To develop an error analysis for the (RFD) method, we introduce the modified scheme (see Section 3.2) that follows from the (RFD) method after mollifying properly the terms with nonlinear structure (cf. [1], [5], [6]). For the approximations obtained from the modified scheme, we provide an optimal, second order error estimate in the discrete norm at the nodes and in the discrete norm at the intermediate nodes (see Theorem 3.1). After applying an inverse inequality (see (2.3)) and imposing a proper mesh condition (see (3.31)), the latter convergence result implies that the discrete norm of the modified approximations is uniformly bounded, and thus they are the same with those derived by the (RFD) method and hence inherit their convergence properties o (see Theorem 3.2), i.e. that there exist constant , independent of , , , such that

where is a discrete norm and is a discrete norm.

2. Preliminaries

2.1. Discrete relations

We provide with the discrete inner product given by

and we shall denote by its induced norm, i.e. for . Also, we equip with a discrete -norm defined by for , and with a discrete -type norm given by

In the convergence analysis of the method, we will make use of the following, easy to verify, relation

(2.1)

of the discrete Poincaré-Friedrishs inequality

(2.2)

of the inverse inequality

Lemma 2.1.

For it holds that

(2.3)

with .

Proof.

Let and such that . Since , we conclude (see [7]) that

(2.4)

and

(2.5)

From (2.4) and (2.5), we conclude that

which, easily, yields (2.3). ∎

and of the following Lipschitz-type inequality:

Lemma 2.2.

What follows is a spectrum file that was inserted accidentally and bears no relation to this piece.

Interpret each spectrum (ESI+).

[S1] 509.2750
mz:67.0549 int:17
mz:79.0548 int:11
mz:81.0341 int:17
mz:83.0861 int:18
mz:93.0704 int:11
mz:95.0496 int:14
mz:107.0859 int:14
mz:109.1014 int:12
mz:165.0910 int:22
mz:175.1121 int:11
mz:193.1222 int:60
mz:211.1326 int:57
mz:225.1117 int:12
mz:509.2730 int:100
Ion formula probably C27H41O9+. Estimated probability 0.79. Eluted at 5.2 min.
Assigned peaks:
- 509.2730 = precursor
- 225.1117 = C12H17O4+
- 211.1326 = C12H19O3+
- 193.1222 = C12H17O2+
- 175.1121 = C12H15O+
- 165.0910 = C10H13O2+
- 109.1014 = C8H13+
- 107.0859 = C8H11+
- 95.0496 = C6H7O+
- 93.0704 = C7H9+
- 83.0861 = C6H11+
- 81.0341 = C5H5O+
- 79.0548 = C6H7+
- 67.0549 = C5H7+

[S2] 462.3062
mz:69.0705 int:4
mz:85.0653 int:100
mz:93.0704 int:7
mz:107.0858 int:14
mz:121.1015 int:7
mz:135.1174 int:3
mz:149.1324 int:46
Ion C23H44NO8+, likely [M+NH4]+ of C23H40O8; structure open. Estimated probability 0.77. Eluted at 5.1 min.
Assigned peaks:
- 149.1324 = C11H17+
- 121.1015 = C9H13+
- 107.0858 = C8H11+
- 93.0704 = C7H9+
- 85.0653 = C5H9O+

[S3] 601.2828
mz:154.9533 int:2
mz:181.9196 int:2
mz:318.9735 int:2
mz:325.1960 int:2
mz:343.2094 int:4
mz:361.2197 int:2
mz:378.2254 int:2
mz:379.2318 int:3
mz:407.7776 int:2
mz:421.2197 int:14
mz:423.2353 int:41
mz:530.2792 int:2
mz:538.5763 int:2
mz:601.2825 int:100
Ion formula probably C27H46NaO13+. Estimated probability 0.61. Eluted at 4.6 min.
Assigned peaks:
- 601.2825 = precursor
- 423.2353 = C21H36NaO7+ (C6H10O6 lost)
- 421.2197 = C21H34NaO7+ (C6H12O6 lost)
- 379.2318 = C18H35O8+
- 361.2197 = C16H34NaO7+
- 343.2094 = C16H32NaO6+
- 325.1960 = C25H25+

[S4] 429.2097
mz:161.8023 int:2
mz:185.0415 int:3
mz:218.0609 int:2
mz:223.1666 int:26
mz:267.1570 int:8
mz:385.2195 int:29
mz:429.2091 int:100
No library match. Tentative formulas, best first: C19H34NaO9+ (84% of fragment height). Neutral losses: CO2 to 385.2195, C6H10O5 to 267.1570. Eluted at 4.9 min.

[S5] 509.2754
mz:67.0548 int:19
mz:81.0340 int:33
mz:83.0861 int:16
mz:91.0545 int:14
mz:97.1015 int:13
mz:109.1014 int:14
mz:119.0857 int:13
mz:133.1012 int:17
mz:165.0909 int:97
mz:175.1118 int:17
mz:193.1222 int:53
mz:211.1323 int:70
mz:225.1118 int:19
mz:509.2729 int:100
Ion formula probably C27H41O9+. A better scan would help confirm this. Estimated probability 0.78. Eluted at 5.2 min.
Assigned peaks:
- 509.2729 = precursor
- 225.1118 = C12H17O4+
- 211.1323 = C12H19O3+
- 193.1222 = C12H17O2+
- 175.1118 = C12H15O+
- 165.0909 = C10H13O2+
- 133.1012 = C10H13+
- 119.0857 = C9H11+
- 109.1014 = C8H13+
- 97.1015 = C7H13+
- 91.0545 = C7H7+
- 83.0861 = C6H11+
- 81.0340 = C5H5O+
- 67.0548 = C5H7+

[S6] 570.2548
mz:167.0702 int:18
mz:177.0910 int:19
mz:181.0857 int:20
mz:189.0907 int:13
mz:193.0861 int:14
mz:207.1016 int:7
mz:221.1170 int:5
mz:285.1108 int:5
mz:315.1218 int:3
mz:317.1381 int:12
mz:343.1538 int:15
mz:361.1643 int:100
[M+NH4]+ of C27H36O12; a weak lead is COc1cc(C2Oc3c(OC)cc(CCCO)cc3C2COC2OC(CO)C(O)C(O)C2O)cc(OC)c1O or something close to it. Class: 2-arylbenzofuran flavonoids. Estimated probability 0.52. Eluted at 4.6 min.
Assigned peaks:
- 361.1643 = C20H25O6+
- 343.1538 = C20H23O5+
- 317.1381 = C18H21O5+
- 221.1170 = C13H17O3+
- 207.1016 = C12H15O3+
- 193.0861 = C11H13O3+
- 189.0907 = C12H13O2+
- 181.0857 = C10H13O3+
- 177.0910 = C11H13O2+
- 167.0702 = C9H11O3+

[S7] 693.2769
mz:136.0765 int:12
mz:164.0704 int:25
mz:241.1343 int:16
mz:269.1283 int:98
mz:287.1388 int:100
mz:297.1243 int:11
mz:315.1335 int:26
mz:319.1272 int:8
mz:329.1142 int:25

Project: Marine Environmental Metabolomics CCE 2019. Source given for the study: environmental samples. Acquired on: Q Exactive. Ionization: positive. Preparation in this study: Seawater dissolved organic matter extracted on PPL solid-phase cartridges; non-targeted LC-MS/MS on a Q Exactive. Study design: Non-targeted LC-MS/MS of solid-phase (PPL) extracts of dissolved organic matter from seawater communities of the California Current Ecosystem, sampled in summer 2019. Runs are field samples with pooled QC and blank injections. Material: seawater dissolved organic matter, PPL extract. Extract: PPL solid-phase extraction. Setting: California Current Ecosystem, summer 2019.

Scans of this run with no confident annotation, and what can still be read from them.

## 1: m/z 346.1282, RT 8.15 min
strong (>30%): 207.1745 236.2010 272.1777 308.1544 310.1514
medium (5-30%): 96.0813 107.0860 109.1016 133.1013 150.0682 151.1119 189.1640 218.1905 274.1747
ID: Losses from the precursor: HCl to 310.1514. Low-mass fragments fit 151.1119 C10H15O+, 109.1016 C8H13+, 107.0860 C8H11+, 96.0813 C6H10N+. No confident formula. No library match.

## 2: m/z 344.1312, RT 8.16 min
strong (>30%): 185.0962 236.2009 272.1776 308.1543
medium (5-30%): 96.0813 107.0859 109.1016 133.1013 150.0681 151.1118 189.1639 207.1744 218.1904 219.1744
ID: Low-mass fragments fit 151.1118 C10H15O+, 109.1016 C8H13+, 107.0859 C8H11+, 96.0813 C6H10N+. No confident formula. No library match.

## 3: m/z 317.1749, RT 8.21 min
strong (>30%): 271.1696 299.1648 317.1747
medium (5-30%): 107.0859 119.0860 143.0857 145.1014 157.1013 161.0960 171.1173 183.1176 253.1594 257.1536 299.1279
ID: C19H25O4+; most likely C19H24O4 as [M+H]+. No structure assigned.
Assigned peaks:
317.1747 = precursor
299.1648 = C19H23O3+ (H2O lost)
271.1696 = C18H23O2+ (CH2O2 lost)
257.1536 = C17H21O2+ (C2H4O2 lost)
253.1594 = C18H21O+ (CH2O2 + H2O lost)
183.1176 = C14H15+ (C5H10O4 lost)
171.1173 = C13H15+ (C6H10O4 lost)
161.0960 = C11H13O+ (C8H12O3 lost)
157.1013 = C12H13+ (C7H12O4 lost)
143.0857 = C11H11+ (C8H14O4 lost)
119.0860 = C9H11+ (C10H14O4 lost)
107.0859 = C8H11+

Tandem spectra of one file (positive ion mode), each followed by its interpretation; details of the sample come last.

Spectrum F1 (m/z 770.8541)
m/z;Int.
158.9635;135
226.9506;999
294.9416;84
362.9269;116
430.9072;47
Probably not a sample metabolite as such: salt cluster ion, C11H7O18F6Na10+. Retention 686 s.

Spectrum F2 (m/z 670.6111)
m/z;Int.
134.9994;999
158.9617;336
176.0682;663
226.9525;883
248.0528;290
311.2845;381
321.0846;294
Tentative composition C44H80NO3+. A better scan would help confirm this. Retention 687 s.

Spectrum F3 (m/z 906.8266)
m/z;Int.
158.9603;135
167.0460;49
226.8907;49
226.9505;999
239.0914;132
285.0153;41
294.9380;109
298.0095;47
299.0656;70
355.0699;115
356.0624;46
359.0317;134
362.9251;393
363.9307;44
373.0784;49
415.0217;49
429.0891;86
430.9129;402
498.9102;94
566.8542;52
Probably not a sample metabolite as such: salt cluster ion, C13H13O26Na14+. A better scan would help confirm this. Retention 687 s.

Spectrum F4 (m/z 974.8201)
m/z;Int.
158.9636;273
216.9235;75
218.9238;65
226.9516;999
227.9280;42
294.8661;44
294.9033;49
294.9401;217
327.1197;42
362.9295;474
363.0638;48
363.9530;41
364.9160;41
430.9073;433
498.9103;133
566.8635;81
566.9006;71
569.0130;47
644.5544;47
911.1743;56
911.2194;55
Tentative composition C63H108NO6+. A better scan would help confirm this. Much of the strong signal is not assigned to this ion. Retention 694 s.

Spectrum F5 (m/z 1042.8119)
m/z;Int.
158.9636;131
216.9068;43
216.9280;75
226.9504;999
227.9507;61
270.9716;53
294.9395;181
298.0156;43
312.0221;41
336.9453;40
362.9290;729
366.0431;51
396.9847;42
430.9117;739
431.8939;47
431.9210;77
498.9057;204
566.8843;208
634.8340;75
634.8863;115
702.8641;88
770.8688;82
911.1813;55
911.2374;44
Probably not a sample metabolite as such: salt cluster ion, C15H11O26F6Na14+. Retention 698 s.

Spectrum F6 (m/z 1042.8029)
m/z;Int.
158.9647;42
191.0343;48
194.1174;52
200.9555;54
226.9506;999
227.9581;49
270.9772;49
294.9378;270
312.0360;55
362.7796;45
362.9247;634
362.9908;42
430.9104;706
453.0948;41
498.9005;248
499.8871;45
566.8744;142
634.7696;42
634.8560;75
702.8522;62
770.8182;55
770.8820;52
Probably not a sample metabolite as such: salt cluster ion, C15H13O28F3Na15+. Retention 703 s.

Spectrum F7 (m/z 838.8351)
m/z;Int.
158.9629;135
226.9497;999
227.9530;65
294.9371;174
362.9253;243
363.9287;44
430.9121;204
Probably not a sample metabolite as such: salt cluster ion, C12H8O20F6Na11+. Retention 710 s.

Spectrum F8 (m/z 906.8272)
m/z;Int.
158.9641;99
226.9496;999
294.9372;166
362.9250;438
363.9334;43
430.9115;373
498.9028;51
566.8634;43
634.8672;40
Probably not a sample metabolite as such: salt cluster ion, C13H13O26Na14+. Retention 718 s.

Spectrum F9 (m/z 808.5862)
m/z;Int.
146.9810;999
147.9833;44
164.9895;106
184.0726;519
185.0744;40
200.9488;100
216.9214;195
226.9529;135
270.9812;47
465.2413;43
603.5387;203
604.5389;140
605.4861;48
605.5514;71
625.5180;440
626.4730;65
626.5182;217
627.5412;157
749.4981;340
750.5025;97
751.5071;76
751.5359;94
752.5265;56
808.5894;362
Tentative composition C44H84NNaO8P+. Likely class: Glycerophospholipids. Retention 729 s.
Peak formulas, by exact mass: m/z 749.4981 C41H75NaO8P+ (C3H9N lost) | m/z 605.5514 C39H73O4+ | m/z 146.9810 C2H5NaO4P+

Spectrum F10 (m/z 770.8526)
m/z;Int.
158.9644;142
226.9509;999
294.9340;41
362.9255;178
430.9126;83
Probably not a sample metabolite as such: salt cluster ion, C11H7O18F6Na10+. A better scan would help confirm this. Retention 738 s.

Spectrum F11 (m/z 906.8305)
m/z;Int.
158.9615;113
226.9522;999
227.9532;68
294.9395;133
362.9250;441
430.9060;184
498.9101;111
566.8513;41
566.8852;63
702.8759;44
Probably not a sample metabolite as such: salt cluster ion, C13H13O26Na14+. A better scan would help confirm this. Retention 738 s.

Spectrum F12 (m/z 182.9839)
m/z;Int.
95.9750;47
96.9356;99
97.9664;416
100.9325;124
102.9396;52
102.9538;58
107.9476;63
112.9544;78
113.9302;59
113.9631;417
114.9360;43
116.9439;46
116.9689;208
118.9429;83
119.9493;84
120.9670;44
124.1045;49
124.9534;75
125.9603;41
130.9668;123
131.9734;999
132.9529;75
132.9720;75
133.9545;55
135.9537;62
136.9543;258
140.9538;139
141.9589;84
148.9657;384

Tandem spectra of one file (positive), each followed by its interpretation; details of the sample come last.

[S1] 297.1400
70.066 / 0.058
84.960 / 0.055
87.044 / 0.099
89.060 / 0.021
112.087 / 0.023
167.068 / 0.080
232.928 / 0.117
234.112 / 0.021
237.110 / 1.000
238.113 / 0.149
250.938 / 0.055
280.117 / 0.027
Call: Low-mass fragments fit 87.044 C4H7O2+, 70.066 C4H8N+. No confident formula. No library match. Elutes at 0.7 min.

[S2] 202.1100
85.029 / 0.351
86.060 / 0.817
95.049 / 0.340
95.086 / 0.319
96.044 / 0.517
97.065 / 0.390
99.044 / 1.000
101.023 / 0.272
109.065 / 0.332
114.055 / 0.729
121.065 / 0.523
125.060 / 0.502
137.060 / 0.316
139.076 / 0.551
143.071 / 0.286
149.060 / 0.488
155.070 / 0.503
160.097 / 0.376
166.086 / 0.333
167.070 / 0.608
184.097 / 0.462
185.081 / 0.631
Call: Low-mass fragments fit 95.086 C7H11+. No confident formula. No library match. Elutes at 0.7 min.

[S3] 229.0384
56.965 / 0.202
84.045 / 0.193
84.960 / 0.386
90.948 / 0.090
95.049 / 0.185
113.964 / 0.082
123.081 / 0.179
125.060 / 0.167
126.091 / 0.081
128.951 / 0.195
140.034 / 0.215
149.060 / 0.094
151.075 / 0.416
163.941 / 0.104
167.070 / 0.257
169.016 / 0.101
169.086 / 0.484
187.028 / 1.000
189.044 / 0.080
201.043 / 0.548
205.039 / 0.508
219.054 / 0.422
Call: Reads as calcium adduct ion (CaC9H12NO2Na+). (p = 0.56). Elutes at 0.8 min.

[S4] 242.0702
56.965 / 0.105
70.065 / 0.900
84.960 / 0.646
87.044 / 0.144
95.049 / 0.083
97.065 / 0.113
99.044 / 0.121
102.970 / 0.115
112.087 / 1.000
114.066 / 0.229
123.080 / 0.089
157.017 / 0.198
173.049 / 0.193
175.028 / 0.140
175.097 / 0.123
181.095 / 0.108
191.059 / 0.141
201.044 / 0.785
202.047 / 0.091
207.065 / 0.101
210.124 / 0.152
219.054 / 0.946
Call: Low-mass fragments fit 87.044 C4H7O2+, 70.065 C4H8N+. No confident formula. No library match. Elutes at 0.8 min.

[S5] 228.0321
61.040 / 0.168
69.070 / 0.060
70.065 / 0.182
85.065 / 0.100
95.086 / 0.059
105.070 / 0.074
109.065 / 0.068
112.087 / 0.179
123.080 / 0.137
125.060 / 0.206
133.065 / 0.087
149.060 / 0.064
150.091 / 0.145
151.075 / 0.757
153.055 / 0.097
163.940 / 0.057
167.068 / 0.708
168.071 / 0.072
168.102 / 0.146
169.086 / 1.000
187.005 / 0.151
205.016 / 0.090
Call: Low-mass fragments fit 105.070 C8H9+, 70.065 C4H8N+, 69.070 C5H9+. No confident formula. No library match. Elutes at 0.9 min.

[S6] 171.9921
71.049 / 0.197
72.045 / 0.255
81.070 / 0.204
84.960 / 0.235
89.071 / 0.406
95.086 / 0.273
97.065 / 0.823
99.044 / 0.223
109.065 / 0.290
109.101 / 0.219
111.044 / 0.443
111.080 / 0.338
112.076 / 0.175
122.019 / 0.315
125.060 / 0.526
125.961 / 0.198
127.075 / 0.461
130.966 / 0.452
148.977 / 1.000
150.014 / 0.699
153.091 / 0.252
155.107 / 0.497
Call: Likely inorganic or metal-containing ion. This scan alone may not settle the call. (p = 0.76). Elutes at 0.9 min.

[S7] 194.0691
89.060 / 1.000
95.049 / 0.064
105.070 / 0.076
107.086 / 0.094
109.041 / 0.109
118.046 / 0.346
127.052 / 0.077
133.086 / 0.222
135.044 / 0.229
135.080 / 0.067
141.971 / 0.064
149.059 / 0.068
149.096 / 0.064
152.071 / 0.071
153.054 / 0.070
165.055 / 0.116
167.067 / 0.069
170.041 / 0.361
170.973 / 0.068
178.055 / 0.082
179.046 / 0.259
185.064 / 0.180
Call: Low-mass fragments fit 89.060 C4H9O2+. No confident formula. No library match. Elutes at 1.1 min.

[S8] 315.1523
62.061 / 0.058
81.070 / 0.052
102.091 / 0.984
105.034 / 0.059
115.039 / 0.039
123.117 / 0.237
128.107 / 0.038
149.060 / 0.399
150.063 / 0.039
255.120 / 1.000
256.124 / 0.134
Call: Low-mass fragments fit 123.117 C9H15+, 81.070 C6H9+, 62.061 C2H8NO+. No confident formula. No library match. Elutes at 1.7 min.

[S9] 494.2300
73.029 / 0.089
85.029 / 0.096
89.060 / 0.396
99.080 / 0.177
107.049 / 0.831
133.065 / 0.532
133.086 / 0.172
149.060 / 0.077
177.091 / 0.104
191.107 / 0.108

Let with . Then, for , it holds that

(2.6)
Proof.

It is similar to the proof of (2.9) in Lemma 2.3 in [7]. ∎

2.2. Consistency Errors

To simplify the notation, we set for , and for .

2.2.1. Consistency error in time

For , let be defined by

(2.7)

Then, setting and expanding, by using the Taylor formula around , we obtain:

which, easily, yields

(2.8)

Let be defined by

(2.9)

and, for , let be specified by

(2.10)

Using (1.1), from (2.9) and (2.10), we obtain

(2.11)

where

and

Applying the Taylor formula we obtain

(2.12)

and

(2.13)

Thus, from (2.11), (2.13) and (2.12), we arrive at

(2.14)

2.2.2. Consistency error in space

Also, let be defined by

(2.15)

and, for , let be given by

(2.16)

Subtracting (2.15) from (2.9) and (2.16) from (2.10), we obtain

(2.17)

For , we use of the Taylor formula with respect to the space variables around to get

which, along with (2.17), yields

(2.18)

3. Convergence Analysis

3.1. A mollifier

For , let (cf. [1], [5], [6]

) be an odd fuction defined by

(3.1)

where is the unique polynomial of that satisfies the following conditions:

3.2. The modified scheme

For given , the modified version of the (RFD) method (cf. [1], [5], [6]), derives approximations of the solution as follows:

Step M1: First, we set

(3.2)

Step M2: Set

(3.3)

and find such that

(3.4)

Step M3: For , first define by

(3.5)

and, then, find such that

(3.6)

3.3. Convergence of the modified scheme

Theorem 3.1.

Let and . Then, there exist positive constants , and , independent of and , such that: if , then

(3.7)

and

(3.8)
Proof.

To simplify the notation, we set for , and for . In the sequel, we will use the symbol to denote a generic constant that is independent of , and , and may changes value from one line to the other. Also, we will use the symbol to denote a generic constant that depends on but is independent of , , and may changes value from one line to the other.

Since , after subtracting (1.6) and (1.8) from (2.15) and (2.16) (with ), respectively, we obtain

(3.9)
(3.10)

Taking the inner product of (3.9) with , and then using (2.1), the Cauchy-Schwarz inequality, (2.14), (2.18) and the arithmetic mean inequality, we get